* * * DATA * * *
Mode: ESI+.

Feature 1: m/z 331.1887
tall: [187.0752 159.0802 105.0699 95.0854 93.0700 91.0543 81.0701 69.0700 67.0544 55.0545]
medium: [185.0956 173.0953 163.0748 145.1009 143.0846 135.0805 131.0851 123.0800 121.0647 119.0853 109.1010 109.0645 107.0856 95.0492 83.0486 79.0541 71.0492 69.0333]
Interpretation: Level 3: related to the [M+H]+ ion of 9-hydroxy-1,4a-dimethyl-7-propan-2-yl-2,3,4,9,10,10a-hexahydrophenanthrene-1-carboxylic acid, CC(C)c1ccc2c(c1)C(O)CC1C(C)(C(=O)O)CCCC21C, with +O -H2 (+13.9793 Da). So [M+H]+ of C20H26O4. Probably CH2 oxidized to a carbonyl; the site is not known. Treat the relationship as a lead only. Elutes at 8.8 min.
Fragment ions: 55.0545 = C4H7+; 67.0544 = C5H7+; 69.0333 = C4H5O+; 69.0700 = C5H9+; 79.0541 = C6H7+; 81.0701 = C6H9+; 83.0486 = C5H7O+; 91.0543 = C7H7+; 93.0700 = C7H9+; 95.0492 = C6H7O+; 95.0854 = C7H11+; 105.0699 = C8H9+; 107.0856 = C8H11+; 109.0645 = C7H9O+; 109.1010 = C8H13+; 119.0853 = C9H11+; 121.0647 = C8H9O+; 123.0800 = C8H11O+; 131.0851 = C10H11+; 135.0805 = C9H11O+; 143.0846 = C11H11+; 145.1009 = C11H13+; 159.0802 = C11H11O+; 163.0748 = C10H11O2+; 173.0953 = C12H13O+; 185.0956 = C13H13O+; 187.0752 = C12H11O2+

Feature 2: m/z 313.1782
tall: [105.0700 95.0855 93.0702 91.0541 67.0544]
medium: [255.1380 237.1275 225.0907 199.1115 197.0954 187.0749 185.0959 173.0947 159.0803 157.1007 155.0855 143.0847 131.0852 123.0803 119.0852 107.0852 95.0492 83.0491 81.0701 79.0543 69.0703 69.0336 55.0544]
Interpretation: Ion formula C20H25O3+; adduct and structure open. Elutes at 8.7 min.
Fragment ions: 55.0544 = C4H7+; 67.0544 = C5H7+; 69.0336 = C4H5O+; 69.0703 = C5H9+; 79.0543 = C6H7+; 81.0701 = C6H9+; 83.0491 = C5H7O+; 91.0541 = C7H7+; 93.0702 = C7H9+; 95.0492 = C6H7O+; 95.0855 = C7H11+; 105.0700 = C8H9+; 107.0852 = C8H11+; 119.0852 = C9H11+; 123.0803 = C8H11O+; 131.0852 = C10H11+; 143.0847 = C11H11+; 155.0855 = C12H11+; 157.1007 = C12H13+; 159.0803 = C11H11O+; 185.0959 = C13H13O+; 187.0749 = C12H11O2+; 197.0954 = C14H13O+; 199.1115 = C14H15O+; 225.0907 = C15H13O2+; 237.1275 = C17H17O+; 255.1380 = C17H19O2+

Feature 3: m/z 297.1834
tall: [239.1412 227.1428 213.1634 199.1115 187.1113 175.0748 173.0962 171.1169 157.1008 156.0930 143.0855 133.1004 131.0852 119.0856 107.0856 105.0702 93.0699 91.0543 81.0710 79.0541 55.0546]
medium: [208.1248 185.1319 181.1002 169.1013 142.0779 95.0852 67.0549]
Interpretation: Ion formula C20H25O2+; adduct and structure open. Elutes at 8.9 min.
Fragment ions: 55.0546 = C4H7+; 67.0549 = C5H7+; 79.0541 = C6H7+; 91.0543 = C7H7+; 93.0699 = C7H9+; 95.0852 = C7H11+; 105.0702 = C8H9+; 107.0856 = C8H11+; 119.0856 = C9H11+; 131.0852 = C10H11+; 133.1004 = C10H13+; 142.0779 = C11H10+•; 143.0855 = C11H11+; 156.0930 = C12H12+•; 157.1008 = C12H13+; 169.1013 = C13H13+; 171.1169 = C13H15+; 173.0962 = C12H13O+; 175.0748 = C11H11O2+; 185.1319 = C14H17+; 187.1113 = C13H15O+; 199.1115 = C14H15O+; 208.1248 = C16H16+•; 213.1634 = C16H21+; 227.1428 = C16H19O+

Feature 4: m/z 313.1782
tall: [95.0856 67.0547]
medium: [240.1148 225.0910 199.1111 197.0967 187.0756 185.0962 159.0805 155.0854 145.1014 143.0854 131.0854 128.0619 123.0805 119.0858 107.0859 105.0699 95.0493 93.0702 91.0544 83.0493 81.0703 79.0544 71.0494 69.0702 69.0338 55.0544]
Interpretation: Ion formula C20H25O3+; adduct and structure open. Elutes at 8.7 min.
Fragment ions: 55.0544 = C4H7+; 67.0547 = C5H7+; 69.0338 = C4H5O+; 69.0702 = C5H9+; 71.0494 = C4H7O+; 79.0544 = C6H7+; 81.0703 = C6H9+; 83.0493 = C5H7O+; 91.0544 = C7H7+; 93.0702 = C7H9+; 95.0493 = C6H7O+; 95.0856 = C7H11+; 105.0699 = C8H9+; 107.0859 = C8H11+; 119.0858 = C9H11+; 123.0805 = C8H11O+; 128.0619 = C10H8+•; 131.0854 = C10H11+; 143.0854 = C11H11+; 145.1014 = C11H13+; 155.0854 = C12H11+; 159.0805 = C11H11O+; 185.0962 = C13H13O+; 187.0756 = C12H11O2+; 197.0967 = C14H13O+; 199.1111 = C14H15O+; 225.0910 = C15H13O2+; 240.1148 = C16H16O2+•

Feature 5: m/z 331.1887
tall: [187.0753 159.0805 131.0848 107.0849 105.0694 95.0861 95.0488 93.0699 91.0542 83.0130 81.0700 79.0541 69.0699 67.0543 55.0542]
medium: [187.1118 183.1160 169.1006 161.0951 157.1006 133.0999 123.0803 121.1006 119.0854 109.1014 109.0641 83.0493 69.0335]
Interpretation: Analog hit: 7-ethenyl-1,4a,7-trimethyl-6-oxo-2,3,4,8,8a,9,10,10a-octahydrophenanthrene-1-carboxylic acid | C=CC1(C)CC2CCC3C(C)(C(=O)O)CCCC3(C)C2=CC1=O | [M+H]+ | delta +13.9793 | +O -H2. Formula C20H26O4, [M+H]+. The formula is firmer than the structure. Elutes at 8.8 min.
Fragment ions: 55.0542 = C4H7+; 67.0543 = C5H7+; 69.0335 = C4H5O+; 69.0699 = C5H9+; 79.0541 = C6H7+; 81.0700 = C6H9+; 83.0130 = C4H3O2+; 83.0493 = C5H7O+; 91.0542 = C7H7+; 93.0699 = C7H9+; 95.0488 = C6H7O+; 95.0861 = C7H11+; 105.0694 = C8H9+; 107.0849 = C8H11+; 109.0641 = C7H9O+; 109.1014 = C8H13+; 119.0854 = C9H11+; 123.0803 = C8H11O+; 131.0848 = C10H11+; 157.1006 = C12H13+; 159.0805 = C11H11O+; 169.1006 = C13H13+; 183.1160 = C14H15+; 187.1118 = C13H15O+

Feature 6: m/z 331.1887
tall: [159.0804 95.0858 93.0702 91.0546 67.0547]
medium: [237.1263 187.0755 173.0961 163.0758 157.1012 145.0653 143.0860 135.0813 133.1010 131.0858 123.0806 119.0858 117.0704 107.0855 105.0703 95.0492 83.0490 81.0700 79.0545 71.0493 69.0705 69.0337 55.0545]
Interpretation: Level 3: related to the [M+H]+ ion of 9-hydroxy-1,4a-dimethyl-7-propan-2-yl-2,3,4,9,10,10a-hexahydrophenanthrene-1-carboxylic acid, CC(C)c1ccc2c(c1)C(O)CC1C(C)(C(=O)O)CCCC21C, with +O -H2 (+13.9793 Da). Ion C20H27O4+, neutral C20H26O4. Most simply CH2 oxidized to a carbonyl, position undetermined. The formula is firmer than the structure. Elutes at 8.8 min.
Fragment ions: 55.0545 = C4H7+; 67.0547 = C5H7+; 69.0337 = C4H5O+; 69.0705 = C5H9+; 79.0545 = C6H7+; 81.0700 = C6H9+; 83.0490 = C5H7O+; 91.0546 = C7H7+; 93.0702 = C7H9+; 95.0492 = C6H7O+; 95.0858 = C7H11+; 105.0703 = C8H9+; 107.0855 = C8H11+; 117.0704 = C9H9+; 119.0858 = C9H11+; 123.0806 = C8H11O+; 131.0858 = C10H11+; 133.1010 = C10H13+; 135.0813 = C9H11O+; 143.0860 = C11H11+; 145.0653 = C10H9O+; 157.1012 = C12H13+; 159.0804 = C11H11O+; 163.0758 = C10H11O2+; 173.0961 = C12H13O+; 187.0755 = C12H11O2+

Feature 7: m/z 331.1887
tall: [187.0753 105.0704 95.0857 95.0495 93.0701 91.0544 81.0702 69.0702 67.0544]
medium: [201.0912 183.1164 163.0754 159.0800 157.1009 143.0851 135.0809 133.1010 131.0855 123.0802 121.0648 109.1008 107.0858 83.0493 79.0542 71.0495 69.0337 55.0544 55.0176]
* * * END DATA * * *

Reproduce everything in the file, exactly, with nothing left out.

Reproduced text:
Mode: ESI+.

Feature 1: m/z 331.1887
tall: [187.0752 159.0802 105.0699 95.0854 93.0700 91.0543 81.0701 69.0700 67.0544 55.0545]
medium: [185.0956 173.0953 163.0748 145.1009 143.0846 135.0805 131.0851 123.0800 121.0647 119.0853 109.1010 109.0645 107.0856 95.0492 83.0486 79.0541 71.0492 69.0333]
Interpretation: Level 3: related to the [M+H]+ ion of 9-hydroxy-1,4a-dimethyl-7-propan-2-yl-2,3,4,9,10,10a-hexahydrophenanthrene-1-carboxylic acid, CC(C)c1ccc2c(c1)C(O)CC1C(C)(C(=O)O)CCCC21C, with +O -H2 (+13.9793 Da). So [M+H]+ of C20H26O4. Probably CH2 oxidized to a carbonyl; the site is not known. Treat the relationship as a lead only. Elutes at 8.8 min.
Fragment ions: 55.0545 = C4H7+; 67.0544 = C5H7+; 69.0333 = C4H5O+; 69.0700 = C5H9+; 79.0541 = C6H7+; 81.0701 = C6H9+; 83.0486 = C5H7O+; 91.0543 = C7H7+; 93.0700 = C7H9+; 95.0492 = C6H7O+; 95.0854 = C7H11+; 105.0699 = C8H9+; 107.0856 = C8H11+; 109.0645 = C7H9O+; 109.1010 = C8H13+; 119.0853 = C9H11+; 121.0647 = C8H9O+; 123.0800 = C8H11O+; 131.0851 = C10H11+; 135.0805 = C9H11O+; 143.0846 = C11H11+; 145.1009 = C11H13+; 159.0802 = C11H11O+; 163.0748 = C10H11O2+; 173.0953 = C12H13O+; 185.0956 = C13H13O+; 187.0752 = C12H11O2+

Feature 2: m/z 313.1782
tall: [105.0700 95.0855 93.0702 91.0541 67.0544]
medium: [255.1380 237.1275 225.0907 199.1115 197.0954 187.0749 185.0959 173.0947 159.0803 157.1007 155.0855 143.0847 131.0852 123.0803 119.0852 107.0852 95.0492 83.0491 81.0701 79.0543 69.0703 69.0336 55.0544]
Interpretation: Ion formula C20H25O3+; adduct and structure open. Elutes at 8.7 min.
Fragment ions: 55.0544 = C4H7+; 67.0544 = C5H7+; 69.0336 = C4H5O+; 69.0703 = C5H9+; 79.0543 = C6H7+; 81.0701 = C6H9+; 83.0491 = C5H7O+; 91.0541 = C7H7+; 93.0702 = C7H9+; 95.0492 = C6H7O+; 95.0855 = C7H11+; 105.0700 = C8H9+; 107.0852 = C8H11+; 119.0852 = C9H11+; 123.0803 = C8H11O+; 131.0852 = C10H11+; 143.0847 = C11H11+; 155.0855 = C12H11+; 157.1007 = C12H13+; 159.0803 = C11H11O+; 185.0959 = C13H13O+; 187.0749 = C12H11O2+; 197.0954 = C14H13O+; 199.1115 = C14H15O+; 225.0907 = C15H13O2+; 237.1275 = C17H17O+; 255.1380 = C17H19O2+

Feature 3: m/z 297.1834
tall: [239.1412 227.1428 213.1634 199.1115 187.1113 175.0748 173.0962 171.1169 157.1008 156.0930 143.0855 133.1004 131.0852 119.0856 107.0856 105.0702 93.0699 91.0543 81.0710 79.0541 55.0546]
medium: [208.1248 185.1319 181.1002 169.1013 142.0779 95.0852 67.0549]
Interpretation: Ion formula C20H25O2+; adduct and structure open. Elutes at 8.9 min.
Fragment ions: 55.0546 = C4H7+; 67.0549 = C5H7+; 79.0541 = C6H7+; 91.0543 = C7H7+; 93.0699 = C7H9+; 95.0852 = C7H11+; 105.0702 = C8H9+; 107.0856 = C8H11+; 119.0856 = C9H11+; 131.0852 = C10H11+; 133.1004 = C10H13+; 142.0779 = C11H10+•; 143.0855 = C11H11+; 156.0930 = C12H12+•; 157.1008 = C12H13+; 169.1013 = C13H13+; 171.1169 = C13H15+; 173.0962 = C12H13O+; 175.0748 = C11H11O2+; 185.1319 = C14H17+; 187.1113 = C13H15O+; 199.1115 = C14H15O+; 208.1248 = C16H16+•; 213.1634 = C16H21+; 227.1428 = C16H19O+

Feature 4: m/z 313.1782
tall: [95.0856 67.0547]
medium: [240.1148 225.0910 199.1111 197.0967 187.0756 185.0962 159.0805 155.0854 145.1014 143.0854 131.0854 128.0619 123.0805 119.0858 107.0859 105.0699 95.0493 93.0702 91.0544 83.0493 81.0703 79.0544 71.0494 69.0702 69.0338 55.0544]
Interpretation: Ion formula C20H25O3+; adduct and structure open. Elutes at 8.7 min.
Fragment ions: 55.0544 = C4H7+; 67.0547 = C5H7+; 69.0338 = C4H5O+; 69.0702 = C5H9+; 71.0494 = C4H7O+; 79.0544 = C6H7+; 81.0703 = C6H9+; 83.0493 = C5H7O+; 91.0544 = C7H7+; 93.0702 = C7H9+; 95.0493 = C6H7O+; 95.0856 = C7H11+; 105.0699 = C8H9+; 107.0859 = C8H11+; 119.0858 = C9H11+; 123.0805 = C8H11O+; 128.0619 = C10H8+•; 131.0854 = C10H11+; 143.0854 = C11H11+; 145.1014 = C11H13+; 155.0854 = C12H11+; 159.0805 = C11H11O+; 185.0962 = C13H13O+; 187.0756 = C12H11O2+; 197.0967 = C14H13O+; 199.1111 = C14H15O+; 225.0910 = C15H13O2+; 240.1148 = C16H16O2+•

Feature 5: m/z 331.1887
tall: [187.0753 159.0805 131.0848 107.0849 105.0694 95.0861 95.0488 93.0699 91.0542 83.0130 81.0700 79.0541 69.0699 67.0543 55.0542]
medium: [187.1118 183.1160 169.1006 161.0951 157.1006 133.0999 123.0803 121.1006 119.0854 109.1014 109.0641 83.0493 69.0335]
Interpretation: Analog hit: 7-ethenyl-1,4a,7-trimethyl-6-oxo-2,3,4,8,8a,9,10,10a-octahydrophenanthrene-1-carboxylic acid | C=CC1(C)CC2CCC3C(C)(C(=O)O)CCCC3(C)C2=CC1=O | [M+H]+ | delta +13.9793 | +O -H2. Formula C20H26O4, [M+H]+. The formula is firmer than the structure. Elutes at 8.8 min.
Fragment ions: 55.0542 = C4H7+; 67.0543 = C5H7+; 69.0335 = C4H5O+; 69.0699 = C5H9+; 79.0541 = C6H7+; 81.0700 = C6H9+; 83.0130 = C4H3O2+; 83.0493 = C5H7O+; 91.0542 = C7H7+; 93.0699 = C7H9+; 95.0488 = C6H7O+; 95.0861 = C7H11+; 105.0694 = C8H9+; 107.0849 = C8H11+; 109.0641 = C7H9O+; 109.1014 = C8H13+; 119.0854 = C9H11+; 123.0803 = C8H11O+; 131.0848 = C10H11+; 157.1006 = C12H13+; 159.0805 = C11H11O+; 169.1006 = C13H13+; 183.1160 = C14H15+; 187.1118 = C13H15O+

Feature 6: m/z 331.1887
tall: [159.0804 95.0858 93.0702 91.0546 67.0547]
medium: [237.1263 187.0755 173.0961 163.0758 157.1012 145.0653 143.0860 135.0813 133.1010 131.0858 123.0806 119.0858 117.0704 107.0855 105.0703 95.0492 83.0490 81.0700 79.0545 71.0493 69.0705 69.0337 55.0545]
Interpretation: Level 3: related to the [M+H]+ ion of 9-hydroxy-1,4a-dimethyl-7-propan-2-yl-2,3,4,9,10,10a-hexahydrophenanthrene-1-carboxylic acid, CC(C)c1ccc2c(c1)C(O)CC1C(C)(C(=O)O)CCCC21C, with +O -H2 (+13.9793 Da). Ion C20H27O4+, neutral C20H26O4. Most simply CH2 oxidized to a carbonyl, position undetermined. The formula is firmer than the structure. Elutes at 8.8 min.
Fragment ions: 55.0545 = C4H7+; 67.0547 = C5H7+; 69.0337 = C4H5O+; 69.0705 = C5H9+; 79.0545 = C6H7+; 81.0700 = C6H9+; 83.0490 = C5H7O+; 91.0546 = C7H7+; 93.0702 = C7H9+; 95.0492 = C6H7O+; 95.0858 = C7H11+; 105.0703 = C8H9+; 107.0855 = C8H11+; 117.0704 = C9H9+; 119.0858 = C9H11+; 123.0806 = C8H11O+; 131.0858 = C10H11+; 133.1010 = C10H13+; 135.0813 = C9H11O+; 143.0860 = C11H11+; 145.0653 = C10H9O+; 157.1012 = C12H13+; 159.0804 = C11H11O+; 163.0758 = C10H11O2+; 173.0961 = C12H13O+; 187.0755 = C12H11O2+

Feature 7: m/z 331.1887
tall: [187.0753 105.0704 95.0857 95.0495 93.0701 91.0544 81.0702 69.0702 67.0544]
medium: [201.0912 183.1164 163.0754 159.0800 157.1009 143.0851 135.0809 133.1010 131.0855 123.0802 121.0648 109.1008 107.0858 83.0493 79.0542 71.0495 69.0337 55.0544 55.0176]